The best thing about these crisps has to be the bag of salt though - such a good idea! I remember when they used to be twisted at the top but now they come in (a rather fiddly) blue sachet. peronally I found the sachet contained just the right amount of salt for my liking but I guess you could retain & add your own sea salt/ low salt or extra salt depending on your preference. There's something quite satisfying about shaking the bag & getting the lovely waft of 'proper' crisps - yum.
Unfortunately crisps aren't healthy as we know so I reluctant to read the clear nutritional information until I'd enjoyed a packet - just to let you know a bag contains 130 calories & 8.4g fat - so I'm rationing myself.
- lovely colour.
- great texture.
- not too greasy or crumby.
- taste like 'proper' crisps.
- just enough salt in the sachet for me.
- too moreish.
- not the cheapest crisps around but found a good offer.
'Salt and Shake' crisps, that stalwart survivor from the 1930s (or whenever it was that crisps were first invented, because the brand is so ancient that you often get 'Salt & Shake' crisps turning up in 'how-we-used-to-live' museum dioramas, and such like) used to be one of my favourite brands, but it's been literally years since I've seen them in the shops. Probably this has something to do with the (British) company that made them, Smith's Crisps, having been taken over by global food multimegaconglomerate Walkers Corporation, the bods behind such transatlantic treats as 'Doritos' etc.
So I was pleasantly surprised to see a multi-pack containing six bags of the crisps formerly known as 'Smiths Salt & Shake' flavour selling at Tesco's the other day. They cost around the £1.20 - £1.40 mark, so were pretty reasonable really. The packaging was quite clever - they'd retained the blue and white original 'Smith's' colouring and also added a helpful note stating that although these were now made by Walkers, Smith's crisps is what they used to be.
Despite their apparent absence from the shops recently they are exactly as I remembered. They are utterly plain crisps, thick-ishly cut so they have a fantastic textural 'crunch' and very oily (this must help hold the salt if / when you put the salt on them). They don't have even a bit of salt to flavour them until you sprinkle on the contents of the 'little blue salt bag' which is included inside each packet. The salt in the blue packet is of a special consistency also; the individual grains are fairly large and round-ish and there is a generous amount of salt provided. If you put all the contents of the salt bag on - and frankly, is there anyone out there who buys them but doesn't? - these crisps get very, deliciously salty especially towards the bottom of the bag, and are thus not at all recommended for those on a low-sodium diet.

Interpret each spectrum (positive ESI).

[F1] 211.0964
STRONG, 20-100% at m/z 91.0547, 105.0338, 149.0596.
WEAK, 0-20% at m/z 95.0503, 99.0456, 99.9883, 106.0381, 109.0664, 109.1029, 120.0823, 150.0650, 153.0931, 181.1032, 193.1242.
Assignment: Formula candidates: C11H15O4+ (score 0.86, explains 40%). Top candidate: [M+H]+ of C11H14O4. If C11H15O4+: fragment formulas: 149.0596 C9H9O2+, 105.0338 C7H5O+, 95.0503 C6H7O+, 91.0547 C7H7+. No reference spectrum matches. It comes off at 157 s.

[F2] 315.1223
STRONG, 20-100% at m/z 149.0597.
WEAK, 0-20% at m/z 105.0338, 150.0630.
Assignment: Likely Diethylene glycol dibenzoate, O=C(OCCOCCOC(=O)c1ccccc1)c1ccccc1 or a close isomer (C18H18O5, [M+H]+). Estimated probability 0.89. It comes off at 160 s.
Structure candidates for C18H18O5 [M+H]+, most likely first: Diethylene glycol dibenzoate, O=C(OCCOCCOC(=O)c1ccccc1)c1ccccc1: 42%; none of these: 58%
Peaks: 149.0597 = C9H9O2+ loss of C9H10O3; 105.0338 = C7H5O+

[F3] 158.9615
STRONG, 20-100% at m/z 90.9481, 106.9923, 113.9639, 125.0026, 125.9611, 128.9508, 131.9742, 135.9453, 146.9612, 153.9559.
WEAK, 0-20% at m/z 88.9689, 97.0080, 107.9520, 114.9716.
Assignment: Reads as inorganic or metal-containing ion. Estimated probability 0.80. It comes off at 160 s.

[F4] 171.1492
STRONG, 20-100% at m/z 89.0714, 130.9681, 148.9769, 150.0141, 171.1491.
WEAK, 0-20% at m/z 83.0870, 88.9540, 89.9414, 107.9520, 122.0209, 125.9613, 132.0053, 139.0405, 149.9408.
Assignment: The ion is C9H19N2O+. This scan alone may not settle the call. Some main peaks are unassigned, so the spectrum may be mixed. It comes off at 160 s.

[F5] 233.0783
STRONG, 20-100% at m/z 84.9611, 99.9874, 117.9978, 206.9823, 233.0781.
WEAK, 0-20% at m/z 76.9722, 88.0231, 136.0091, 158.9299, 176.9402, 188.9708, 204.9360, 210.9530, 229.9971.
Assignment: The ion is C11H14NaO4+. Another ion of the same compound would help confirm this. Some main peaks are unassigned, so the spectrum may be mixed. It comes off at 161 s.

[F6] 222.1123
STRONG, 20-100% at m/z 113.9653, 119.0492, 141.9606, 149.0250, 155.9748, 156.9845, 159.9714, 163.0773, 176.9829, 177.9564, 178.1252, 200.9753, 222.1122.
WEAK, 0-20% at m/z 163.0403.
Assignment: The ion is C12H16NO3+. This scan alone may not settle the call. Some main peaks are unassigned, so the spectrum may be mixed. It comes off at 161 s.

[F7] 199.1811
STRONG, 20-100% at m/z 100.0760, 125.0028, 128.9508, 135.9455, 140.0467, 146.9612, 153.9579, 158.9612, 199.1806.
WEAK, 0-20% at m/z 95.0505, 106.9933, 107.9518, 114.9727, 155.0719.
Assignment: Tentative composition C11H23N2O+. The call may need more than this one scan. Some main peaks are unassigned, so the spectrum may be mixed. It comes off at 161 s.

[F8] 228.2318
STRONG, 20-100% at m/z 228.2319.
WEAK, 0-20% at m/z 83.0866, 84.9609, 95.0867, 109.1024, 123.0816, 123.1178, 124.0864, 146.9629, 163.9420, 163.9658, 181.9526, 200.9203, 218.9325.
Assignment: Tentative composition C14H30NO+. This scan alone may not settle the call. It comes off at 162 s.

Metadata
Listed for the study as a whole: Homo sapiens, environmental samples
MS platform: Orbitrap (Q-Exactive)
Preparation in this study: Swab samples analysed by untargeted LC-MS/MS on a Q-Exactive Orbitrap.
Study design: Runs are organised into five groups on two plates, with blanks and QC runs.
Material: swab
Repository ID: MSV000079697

You'd think the crisps would settle in their packets during transport, but no, as I remember from the old days, if you open a bag from the bottom end instead of the top, the minor (very easily resolvable) difficulty you'd encounter in locating the 'little blue salt bag' among all the crisps still holds true. In some way the people who make these ensure that each little blue salt bag is always to be found right near the top of the crisps (assuming you've opened them from the right way up). I've often wondered - how on earth do they do that? Especially how did they do that in the old days? I just don't know. These days it's probably something with Computers, (or transient waves of Secret Anti-Gravity Technology or something like that).
Each individual multi-pack bag contains 28g of crisps which unfortunately I find is not quite enough, because as I've mentioned, these snacks when fully seasoned are extremely salty, and very, very oily, and so eating more than a bag of them at one sitting is always a bad idea.
My latest raid of the work snack machine yielded a packet of Walkers "Originally Smiths Salt and Shake crisps". The 30g bag of crisps cost 45p, same as all the other crisps in the machine.
These appear to be a rebranded version of the good old salt and shake crisps with the little blue sachets that were popular when I was little in the late 1980s. The back of the packet has a little history of the crisps, which were apparently originally sold by a Frank Smith in the 1920s in Cricklewood.
Just like I remembered, the crisps come with a little blue sachet full of quite a coarse grain salt. You then sprinkle as much as you want it into the bag, shake it up and eat the crisps. Or if you are me, you accidentally toss the crisps half way around the room through clumsiness. After that, I peered in to the remains of the bag and saw the salt stuck to the side and bottom of the crisp packet and not much on the crisps themselves.
===What was it like to eat?===
These tasted like unflavoured crisps that had got the odd bit of salt put on them. Which is, after all, exactly what they were. The texture was crisp and crunchy and they had a tendency to get stuck in the teeth. They looked a little bit underdone compared with my usual crisps, but that could just be the much paler colour of the crisps because they don't have toppings and haven't been artificially dyed a bright colour; they didn't taste underdone though. They were reasonably filling for an afternoon snack, but not a suitable replacement for dinner.